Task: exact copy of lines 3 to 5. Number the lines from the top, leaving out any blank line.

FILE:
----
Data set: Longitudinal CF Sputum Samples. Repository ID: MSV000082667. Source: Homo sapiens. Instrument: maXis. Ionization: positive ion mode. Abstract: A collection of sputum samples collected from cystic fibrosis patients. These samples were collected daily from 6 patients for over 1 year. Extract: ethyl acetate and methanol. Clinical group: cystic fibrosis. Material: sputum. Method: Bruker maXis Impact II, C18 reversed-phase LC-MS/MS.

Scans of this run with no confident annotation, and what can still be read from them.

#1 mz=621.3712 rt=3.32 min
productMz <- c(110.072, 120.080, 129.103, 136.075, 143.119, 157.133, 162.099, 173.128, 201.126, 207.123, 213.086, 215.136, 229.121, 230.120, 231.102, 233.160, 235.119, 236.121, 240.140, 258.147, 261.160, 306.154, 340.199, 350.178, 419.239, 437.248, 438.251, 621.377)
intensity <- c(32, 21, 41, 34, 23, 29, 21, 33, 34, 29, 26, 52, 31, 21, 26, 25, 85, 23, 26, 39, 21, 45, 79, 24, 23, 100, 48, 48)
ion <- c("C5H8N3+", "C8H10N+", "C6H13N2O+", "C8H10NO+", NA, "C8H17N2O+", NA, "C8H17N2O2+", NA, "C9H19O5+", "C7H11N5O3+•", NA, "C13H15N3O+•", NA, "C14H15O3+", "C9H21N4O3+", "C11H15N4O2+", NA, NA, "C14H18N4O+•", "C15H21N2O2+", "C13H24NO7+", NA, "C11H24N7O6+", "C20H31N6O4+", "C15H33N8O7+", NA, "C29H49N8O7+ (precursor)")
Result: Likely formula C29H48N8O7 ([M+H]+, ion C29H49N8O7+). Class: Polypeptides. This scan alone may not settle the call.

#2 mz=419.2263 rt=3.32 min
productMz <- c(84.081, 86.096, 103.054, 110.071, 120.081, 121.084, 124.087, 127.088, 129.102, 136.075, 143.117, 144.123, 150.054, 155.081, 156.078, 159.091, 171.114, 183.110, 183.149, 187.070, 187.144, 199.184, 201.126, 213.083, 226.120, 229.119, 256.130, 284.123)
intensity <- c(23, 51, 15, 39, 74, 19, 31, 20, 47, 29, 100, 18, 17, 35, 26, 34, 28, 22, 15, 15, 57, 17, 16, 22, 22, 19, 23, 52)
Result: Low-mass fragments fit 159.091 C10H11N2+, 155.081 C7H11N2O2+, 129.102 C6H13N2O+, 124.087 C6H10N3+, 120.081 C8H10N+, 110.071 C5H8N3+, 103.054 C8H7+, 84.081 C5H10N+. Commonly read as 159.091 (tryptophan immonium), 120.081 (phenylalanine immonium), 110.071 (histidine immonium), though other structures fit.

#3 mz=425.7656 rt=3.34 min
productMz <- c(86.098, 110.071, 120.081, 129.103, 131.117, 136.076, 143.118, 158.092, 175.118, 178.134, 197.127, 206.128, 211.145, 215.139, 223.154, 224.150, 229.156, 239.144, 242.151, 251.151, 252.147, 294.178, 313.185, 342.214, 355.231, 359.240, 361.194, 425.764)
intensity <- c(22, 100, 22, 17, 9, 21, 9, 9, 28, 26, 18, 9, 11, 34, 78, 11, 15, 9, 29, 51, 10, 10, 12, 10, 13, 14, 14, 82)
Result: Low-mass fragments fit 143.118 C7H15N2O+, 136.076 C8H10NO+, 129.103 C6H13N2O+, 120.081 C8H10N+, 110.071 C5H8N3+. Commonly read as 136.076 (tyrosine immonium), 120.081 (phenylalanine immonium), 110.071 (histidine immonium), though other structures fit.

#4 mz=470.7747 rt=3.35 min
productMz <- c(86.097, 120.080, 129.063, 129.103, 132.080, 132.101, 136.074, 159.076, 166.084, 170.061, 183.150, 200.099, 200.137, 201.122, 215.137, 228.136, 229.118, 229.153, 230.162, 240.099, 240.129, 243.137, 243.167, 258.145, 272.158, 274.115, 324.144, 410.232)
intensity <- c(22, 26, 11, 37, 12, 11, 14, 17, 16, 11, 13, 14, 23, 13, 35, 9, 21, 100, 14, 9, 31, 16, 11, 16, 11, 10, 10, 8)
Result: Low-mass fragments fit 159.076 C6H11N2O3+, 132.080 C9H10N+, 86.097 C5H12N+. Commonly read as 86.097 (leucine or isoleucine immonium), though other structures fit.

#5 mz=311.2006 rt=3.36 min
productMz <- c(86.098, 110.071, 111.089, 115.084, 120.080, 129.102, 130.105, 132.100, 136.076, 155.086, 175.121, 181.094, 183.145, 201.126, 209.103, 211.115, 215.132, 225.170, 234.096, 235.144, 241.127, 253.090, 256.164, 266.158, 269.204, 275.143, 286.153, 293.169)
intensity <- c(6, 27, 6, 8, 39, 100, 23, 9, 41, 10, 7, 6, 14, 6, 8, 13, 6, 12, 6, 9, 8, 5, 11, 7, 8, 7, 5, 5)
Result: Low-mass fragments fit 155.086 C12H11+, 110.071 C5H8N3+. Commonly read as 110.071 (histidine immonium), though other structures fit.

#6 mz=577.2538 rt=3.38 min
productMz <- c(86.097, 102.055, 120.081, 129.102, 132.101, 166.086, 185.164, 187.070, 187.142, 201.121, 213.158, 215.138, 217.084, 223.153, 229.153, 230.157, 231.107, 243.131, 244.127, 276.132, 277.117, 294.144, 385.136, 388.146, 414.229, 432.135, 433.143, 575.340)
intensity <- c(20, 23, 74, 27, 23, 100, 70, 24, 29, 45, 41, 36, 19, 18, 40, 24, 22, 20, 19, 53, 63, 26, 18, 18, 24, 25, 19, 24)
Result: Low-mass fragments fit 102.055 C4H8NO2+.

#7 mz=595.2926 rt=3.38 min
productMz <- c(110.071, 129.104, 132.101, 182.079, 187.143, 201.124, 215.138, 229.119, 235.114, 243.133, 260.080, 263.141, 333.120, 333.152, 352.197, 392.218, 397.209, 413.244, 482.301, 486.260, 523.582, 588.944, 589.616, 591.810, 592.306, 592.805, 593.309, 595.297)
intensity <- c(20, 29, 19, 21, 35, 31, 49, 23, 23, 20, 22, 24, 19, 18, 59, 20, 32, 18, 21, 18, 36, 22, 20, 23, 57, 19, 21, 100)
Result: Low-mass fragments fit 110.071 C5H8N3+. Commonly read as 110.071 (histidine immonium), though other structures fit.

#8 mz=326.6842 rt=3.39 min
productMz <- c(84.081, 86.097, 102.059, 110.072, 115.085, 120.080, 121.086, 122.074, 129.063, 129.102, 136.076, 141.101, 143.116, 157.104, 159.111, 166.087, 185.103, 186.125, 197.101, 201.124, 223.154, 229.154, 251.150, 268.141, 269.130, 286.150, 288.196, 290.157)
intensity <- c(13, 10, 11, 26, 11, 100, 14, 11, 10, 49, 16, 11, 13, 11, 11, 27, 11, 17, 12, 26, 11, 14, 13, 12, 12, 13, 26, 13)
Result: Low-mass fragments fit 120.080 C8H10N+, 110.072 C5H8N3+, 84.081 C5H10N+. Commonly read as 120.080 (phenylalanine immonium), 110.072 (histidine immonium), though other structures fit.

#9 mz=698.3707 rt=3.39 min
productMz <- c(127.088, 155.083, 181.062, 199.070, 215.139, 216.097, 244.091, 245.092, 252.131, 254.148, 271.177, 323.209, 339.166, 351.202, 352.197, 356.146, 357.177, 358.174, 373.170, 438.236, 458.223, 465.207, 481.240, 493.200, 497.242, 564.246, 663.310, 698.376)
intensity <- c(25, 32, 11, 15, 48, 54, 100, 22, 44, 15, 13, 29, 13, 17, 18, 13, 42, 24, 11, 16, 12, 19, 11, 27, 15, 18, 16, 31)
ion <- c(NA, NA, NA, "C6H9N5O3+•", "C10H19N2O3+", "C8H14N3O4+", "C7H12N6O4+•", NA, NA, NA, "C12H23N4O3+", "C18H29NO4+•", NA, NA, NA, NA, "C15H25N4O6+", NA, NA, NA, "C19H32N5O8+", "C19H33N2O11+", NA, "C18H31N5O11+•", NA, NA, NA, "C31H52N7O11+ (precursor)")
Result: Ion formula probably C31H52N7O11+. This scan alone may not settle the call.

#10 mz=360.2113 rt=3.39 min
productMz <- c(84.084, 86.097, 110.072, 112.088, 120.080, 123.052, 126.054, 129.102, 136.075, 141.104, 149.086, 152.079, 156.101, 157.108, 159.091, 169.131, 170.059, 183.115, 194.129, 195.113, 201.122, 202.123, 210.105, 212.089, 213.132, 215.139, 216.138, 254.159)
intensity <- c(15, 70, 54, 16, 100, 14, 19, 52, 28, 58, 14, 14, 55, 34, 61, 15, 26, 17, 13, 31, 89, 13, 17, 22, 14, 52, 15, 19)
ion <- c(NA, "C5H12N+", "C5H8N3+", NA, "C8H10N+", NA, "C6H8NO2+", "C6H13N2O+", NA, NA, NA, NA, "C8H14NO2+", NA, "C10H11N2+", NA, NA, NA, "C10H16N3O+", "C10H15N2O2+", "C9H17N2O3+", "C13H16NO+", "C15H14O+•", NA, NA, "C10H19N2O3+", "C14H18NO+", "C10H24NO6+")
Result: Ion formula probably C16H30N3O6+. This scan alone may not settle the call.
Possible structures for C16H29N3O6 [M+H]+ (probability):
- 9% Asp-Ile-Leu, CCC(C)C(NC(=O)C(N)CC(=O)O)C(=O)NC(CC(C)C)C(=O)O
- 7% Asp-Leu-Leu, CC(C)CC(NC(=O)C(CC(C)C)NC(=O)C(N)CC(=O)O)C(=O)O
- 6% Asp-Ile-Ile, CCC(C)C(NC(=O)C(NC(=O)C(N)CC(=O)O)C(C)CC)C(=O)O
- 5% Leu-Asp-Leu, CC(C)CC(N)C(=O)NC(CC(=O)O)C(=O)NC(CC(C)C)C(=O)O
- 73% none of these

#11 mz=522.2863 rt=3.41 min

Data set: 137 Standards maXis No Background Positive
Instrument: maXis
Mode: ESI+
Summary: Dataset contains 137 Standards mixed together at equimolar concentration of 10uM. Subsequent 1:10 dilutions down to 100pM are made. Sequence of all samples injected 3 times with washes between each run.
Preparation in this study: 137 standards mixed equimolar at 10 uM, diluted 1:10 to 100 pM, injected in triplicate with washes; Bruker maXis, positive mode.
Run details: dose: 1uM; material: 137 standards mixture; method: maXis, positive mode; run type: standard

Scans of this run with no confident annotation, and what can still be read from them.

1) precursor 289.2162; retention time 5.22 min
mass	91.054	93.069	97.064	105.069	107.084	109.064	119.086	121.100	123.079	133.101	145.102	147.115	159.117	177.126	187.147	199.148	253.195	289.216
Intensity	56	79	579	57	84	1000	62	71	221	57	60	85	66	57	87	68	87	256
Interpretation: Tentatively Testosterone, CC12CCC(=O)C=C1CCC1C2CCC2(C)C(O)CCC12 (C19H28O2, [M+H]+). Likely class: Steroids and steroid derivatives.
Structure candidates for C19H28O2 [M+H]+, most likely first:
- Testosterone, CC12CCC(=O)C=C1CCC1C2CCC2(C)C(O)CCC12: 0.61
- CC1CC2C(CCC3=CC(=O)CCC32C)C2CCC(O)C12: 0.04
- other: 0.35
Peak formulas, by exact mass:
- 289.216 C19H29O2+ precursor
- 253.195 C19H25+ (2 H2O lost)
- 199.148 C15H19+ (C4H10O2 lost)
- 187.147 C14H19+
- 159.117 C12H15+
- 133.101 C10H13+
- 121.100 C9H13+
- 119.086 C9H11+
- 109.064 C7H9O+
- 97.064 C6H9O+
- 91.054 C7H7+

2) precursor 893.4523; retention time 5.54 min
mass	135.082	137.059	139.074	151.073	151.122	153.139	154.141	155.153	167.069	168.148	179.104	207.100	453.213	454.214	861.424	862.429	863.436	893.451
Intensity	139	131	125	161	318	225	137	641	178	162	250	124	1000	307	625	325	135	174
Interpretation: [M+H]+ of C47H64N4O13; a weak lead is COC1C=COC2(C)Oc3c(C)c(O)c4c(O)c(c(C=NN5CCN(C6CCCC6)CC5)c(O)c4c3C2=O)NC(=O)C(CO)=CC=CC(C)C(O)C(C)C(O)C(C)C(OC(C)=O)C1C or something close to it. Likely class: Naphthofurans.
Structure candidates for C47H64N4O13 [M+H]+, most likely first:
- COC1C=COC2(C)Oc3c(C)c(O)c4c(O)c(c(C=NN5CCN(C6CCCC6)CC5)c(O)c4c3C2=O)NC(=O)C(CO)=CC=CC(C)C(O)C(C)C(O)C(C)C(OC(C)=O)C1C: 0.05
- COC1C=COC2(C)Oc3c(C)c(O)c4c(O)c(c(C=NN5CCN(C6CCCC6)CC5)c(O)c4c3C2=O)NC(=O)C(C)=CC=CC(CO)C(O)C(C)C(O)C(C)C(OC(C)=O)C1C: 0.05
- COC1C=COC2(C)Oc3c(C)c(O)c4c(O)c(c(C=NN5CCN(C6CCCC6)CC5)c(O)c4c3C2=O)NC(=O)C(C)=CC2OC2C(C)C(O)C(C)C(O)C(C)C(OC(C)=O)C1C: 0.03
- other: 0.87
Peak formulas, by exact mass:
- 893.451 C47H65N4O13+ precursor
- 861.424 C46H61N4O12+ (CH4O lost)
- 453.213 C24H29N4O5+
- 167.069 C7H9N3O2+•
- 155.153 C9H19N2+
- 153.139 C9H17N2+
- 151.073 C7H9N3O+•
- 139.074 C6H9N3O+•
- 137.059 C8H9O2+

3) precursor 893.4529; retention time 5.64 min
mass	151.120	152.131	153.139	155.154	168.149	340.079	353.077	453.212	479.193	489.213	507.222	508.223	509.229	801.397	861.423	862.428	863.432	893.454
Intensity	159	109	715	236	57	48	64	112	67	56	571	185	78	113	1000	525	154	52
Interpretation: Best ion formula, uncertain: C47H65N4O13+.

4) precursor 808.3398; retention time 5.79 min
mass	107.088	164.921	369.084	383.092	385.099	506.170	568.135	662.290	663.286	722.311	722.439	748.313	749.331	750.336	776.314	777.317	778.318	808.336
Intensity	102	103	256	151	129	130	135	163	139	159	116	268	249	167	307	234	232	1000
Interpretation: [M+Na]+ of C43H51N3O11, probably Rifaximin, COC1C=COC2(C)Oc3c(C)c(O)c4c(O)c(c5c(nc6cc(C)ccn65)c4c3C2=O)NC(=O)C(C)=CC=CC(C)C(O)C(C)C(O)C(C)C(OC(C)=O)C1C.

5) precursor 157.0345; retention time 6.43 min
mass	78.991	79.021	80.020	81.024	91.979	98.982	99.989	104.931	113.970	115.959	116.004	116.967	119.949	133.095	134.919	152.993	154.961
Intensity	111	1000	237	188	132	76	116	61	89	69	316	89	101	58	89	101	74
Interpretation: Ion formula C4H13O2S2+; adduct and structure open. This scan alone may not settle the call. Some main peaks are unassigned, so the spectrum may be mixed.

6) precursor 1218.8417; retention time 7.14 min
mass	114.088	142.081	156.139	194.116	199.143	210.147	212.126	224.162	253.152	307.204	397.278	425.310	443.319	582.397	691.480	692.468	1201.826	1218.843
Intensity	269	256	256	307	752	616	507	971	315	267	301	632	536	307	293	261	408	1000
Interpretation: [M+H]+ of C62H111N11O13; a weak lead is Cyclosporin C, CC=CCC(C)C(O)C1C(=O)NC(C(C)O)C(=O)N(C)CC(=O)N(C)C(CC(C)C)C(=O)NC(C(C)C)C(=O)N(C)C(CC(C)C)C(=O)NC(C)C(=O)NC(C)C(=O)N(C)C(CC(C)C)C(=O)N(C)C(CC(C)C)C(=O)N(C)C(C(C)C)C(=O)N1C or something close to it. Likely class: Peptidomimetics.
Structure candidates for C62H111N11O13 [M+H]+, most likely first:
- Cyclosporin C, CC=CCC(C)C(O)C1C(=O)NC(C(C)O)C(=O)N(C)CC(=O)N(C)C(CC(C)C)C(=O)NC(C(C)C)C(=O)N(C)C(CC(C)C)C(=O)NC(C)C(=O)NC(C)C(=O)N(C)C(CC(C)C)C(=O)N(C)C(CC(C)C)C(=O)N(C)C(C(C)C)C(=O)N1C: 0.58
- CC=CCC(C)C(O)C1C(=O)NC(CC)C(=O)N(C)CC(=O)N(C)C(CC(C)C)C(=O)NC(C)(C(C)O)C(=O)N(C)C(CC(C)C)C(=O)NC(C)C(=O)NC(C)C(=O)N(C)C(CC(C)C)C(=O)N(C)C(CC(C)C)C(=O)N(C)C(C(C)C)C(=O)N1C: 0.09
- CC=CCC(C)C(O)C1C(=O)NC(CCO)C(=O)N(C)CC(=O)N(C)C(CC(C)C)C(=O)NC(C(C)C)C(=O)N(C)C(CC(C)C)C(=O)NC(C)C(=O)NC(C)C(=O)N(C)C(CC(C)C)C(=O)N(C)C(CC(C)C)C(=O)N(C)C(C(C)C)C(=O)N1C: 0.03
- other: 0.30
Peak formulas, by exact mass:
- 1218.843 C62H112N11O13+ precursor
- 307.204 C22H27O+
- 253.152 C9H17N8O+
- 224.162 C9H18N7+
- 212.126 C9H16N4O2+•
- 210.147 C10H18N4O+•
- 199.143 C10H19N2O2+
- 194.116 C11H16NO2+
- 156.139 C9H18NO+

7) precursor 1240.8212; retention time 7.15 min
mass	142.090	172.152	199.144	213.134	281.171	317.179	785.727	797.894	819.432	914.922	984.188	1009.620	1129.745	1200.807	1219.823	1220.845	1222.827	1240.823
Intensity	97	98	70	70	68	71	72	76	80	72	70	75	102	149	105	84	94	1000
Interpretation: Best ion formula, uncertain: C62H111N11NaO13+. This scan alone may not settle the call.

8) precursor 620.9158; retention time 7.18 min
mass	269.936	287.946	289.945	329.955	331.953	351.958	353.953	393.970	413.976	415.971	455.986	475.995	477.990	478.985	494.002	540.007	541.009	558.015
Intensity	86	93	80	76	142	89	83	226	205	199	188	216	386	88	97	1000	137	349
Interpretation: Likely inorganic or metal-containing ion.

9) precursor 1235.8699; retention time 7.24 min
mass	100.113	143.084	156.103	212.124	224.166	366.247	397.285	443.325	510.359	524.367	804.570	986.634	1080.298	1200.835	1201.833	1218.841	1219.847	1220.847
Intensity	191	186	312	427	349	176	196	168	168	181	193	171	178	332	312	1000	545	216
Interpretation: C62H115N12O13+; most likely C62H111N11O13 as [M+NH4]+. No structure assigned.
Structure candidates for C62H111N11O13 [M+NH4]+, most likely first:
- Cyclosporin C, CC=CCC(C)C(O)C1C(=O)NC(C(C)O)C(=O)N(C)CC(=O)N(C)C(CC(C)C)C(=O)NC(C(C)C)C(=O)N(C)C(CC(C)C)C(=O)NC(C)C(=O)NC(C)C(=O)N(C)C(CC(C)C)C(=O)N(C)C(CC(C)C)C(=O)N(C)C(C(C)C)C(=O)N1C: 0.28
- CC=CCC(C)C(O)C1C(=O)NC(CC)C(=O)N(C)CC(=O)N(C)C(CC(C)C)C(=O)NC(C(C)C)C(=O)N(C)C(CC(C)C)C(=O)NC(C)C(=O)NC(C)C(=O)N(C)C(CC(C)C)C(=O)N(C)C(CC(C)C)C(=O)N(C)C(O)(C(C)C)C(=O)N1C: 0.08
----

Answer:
#1 mz=621.3712 rt=3.32 min
productMz <- c(110.072, 120.080, 129.103, 136.075, 143.119, 157.133, 162.099, 173.128, 201.126, 207.123, 213.086, 215.136, 229.121, 230.120, 231.102, 233.160, 235.119, 236.121, 240.140, 258.147, 261.160, 306.154, 340.199, 350.178, 419.239, 437.248, 438.251, 621.377)
intensity <- c(32, 21, 41, 34, 23, 29, 21, 33, 34, 29, 26, 52, 31, 21, 26, 25, 85, 23, 26, 39, 21, 45, 79, 24, 23, 100, 48, 48)